<< So, how do we celebrate Easter? I don’t mean the holiday. We have our pastels and flowers, our egg hunt for the children, and our songs of joy in life, and that’s all good. I have no quarrel with the holiday. But my question is, How do we affirm Easter out there in the world when the candy is gone and the eggs have all been found, when the hallelujahs have been sung and the new outfits sent to the cleaners? >>
That short paragraph comes from my final Easter sermon preached as pastor of a church, which makes it now eleven years old. The sermon was titled, “Easter Makes It Personal,” and I needed to reread it today.
I fear that Easter, the Christian religious holy day and not just the springtime cultural festival, has been co-opted by our prevailing dedication to positivity to such an extent that Jesus’ suffering, shame, and death are made to seem nothing more than a hurdle between Hosanna! and Hallelujah! or worse, as the full sermon points out, a parading of triumph for the “good guys” (Christians) over Christ’s presumed foes. From the sermon:
<< It has long been popular to see Jesus’ resurrection as his triumph over his foes, the evil doers who tortured, mocked, and killed him. So we Christians put ourselves on the good side, the righteous side, as we put the Jews or Romans or unbelievers on the bad side. That’s false. Jesus gave himself for those estranged from God, and his resurrection does not overcome his self-giving love, his suffering and dying on the cross. It does not put the cross conveniently behind us. Quite the opposite, Easter establishes Jesus’ crucifixion as the full truth of God, the complete act of redemptive love that gives us new life and hope. Because of the resurrection, the cross stands forever as the truth of God’s unrelenting love for us and commitment to getting us back. >>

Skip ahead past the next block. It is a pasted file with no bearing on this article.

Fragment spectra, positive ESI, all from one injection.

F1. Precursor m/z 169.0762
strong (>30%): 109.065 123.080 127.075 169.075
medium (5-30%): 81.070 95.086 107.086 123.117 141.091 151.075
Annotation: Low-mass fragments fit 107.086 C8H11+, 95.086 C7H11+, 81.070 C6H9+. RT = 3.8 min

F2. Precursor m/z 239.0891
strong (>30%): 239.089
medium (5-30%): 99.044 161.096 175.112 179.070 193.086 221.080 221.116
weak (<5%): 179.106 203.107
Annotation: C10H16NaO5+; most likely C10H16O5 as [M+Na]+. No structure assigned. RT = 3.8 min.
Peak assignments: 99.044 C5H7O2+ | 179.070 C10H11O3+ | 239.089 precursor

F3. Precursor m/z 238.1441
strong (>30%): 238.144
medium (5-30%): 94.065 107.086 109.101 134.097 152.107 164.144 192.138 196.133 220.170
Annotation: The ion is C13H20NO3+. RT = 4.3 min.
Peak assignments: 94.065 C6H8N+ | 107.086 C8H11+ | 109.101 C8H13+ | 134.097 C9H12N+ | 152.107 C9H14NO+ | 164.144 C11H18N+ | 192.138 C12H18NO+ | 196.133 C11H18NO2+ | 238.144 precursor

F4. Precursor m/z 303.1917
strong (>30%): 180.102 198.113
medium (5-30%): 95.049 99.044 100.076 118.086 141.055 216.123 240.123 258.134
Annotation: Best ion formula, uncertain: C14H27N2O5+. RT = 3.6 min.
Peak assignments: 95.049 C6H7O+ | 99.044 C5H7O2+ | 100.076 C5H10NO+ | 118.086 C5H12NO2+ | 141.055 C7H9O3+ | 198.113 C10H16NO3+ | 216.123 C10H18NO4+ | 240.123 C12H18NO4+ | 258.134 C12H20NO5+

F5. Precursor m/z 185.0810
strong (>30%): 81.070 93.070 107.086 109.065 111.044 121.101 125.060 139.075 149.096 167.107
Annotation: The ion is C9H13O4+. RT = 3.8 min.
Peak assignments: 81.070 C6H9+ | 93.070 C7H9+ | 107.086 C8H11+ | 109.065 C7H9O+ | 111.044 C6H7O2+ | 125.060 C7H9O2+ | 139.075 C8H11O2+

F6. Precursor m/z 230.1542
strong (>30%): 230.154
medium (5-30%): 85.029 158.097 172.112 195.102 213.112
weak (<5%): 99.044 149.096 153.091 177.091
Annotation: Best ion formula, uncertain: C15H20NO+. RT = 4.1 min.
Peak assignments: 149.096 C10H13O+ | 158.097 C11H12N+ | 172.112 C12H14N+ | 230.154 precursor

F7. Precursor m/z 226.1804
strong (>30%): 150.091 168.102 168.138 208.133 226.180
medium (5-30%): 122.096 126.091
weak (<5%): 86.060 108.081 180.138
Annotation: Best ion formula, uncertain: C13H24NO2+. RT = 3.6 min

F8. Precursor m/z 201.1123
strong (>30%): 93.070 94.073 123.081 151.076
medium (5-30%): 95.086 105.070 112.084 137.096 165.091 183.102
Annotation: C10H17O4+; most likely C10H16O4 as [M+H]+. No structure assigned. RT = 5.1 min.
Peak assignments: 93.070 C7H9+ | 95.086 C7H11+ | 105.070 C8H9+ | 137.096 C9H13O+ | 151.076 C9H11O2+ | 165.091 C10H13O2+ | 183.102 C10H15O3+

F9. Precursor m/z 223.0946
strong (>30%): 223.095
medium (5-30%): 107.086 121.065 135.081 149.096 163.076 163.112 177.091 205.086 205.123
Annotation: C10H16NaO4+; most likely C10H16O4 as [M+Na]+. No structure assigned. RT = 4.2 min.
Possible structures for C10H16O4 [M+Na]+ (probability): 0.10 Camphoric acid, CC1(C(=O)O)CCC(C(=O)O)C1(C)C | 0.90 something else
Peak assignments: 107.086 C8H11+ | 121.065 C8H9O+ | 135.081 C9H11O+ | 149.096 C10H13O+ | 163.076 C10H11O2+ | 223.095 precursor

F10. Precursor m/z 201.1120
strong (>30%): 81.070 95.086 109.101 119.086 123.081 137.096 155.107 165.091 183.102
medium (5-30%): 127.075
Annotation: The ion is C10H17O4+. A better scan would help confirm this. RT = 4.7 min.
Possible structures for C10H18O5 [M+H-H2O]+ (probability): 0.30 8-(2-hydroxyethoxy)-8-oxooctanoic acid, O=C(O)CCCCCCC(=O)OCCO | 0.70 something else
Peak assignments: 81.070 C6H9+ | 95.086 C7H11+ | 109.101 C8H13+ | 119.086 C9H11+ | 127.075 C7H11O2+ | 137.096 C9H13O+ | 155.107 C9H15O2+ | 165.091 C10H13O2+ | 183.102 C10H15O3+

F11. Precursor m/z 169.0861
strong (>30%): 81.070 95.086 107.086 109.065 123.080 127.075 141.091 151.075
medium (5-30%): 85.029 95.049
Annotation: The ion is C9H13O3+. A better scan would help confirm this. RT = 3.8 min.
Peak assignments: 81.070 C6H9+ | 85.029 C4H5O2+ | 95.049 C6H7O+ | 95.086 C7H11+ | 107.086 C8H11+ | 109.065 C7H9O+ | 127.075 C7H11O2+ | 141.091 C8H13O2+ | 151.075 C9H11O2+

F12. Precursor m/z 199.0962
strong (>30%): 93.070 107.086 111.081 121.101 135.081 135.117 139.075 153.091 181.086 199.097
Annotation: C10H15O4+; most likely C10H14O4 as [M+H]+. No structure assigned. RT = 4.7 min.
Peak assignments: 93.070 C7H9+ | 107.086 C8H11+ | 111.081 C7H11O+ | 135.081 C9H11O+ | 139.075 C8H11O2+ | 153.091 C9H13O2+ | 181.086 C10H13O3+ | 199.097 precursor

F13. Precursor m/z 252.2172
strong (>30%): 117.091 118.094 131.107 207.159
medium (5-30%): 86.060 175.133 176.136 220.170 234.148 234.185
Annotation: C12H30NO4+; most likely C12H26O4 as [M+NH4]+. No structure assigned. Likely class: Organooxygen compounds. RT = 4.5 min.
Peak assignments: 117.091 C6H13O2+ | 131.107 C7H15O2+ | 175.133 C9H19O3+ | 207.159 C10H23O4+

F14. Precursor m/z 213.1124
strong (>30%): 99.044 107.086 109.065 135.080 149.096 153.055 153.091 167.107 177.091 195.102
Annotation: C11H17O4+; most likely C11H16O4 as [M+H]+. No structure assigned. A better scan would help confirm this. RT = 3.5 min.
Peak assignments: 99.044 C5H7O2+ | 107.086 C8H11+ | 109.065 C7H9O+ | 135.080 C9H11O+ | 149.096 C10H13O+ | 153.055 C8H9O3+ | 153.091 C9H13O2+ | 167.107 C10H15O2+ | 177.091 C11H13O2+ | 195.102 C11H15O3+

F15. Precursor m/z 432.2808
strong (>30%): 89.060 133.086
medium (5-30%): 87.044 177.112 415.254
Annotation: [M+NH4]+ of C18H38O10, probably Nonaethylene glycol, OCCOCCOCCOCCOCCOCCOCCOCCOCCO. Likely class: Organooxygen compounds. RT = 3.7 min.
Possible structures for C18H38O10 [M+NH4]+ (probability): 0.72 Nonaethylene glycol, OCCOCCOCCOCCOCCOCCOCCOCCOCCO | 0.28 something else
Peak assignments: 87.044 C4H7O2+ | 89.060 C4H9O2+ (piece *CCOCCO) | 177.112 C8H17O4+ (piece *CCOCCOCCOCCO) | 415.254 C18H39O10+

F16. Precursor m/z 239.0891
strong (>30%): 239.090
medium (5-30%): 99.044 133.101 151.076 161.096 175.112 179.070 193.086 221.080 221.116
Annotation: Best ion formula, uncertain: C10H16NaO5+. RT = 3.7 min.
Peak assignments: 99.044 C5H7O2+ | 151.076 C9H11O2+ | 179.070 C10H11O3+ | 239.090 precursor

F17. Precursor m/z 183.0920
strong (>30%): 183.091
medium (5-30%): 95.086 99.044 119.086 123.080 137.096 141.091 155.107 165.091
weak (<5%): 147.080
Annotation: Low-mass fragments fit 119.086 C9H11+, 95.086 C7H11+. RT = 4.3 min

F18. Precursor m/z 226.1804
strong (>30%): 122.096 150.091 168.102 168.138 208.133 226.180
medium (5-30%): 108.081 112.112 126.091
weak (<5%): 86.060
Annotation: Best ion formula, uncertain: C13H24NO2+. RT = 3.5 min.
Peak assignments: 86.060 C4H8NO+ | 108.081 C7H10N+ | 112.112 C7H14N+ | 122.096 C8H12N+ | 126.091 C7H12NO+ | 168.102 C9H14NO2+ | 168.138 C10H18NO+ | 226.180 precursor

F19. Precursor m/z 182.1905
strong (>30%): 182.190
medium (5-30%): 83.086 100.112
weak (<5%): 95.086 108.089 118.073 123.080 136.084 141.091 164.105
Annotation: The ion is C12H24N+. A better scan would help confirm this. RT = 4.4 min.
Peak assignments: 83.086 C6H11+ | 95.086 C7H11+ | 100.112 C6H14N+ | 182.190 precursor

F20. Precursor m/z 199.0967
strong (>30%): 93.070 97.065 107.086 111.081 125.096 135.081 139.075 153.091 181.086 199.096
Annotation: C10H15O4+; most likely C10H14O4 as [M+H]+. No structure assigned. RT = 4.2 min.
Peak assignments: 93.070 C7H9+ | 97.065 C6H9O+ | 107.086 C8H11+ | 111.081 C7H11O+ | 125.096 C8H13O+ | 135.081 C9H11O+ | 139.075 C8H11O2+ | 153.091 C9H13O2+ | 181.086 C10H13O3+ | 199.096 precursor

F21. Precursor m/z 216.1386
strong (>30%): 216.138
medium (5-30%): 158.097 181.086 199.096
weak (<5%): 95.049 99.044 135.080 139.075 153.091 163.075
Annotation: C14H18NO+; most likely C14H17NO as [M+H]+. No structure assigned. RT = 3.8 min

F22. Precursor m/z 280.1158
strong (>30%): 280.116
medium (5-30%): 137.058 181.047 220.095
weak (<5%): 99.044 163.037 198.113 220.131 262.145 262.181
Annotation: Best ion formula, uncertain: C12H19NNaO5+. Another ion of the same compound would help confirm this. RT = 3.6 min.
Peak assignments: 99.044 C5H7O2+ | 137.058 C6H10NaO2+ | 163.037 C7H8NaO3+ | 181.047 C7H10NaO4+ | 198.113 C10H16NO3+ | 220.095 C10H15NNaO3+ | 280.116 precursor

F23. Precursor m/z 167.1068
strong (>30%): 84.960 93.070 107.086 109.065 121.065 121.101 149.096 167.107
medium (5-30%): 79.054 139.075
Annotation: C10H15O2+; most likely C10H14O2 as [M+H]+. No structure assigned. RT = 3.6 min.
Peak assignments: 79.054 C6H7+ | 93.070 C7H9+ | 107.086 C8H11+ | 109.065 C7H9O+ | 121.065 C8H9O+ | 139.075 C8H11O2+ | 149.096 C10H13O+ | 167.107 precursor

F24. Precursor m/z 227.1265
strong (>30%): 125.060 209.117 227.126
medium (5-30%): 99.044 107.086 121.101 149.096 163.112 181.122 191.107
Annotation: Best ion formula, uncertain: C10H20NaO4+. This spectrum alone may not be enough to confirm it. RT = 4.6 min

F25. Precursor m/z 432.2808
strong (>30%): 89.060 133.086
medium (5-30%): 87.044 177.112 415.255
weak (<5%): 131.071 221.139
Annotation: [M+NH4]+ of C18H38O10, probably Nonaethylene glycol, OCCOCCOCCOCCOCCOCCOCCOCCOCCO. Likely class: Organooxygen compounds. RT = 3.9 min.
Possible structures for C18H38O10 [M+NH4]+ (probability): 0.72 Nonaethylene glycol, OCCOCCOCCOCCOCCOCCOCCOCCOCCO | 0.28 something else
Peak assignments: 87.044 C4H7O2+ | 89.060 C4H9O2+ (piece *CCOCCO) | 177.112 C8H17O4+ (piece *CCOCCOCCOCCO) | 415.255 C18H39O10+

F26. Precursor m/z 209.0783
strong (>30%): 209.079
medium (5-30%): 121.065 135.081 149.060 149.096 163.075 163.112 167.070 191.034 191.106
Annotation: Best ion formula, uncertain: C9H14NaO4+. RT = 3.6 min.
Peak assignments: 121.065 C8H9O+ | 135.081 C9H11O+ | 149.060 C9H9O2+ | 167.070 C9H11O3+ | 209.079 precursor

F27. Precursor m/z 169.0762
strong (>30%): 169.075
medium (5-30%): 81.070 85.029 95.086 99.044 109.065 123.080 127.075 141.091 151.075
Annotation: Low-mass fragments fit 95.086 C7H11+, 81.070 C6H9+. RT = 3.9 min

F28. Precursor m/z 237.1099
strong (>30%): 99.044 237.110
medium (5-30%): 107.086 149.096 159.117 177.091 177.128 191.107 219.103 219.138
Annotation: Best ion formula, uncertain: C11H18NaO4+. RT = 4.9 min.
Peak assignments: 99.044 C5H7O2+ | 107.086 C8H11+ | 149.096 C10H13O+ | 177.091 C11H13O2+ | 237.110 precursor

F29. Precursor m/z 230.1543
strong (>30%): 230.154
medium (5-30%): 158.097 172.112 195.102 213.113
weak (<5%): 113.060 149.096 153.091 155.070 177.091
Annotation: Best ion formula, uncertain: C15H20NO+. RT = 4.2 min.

These are some of my thoughts for Easter eleven years after my retirement. Here is the full sermon (click on the word) for anyone interested. As long as there are seemingly “God-forsaken” people in this world (and there are very many), as long as the shamed and scorned continue to cry out, “Why?” to God or to a silent sky, we will continue to be called to serve, not only in the name of Jesus Christ, but in the way of this Christ who was crucified in solidarity with them. As long as they are the rejected, he continues to be the rejected. As long as they are put out of office and service for being uppity, he will be the one of whom people (in his hometown) ask, “Who does he think he is?” Yes, we celebrate Easter and the great hope it represents for us and our world, but, as the sermon says, we live on this side of resurrection where life is messy and often brutal, and so, therefore, does the Spirit of God.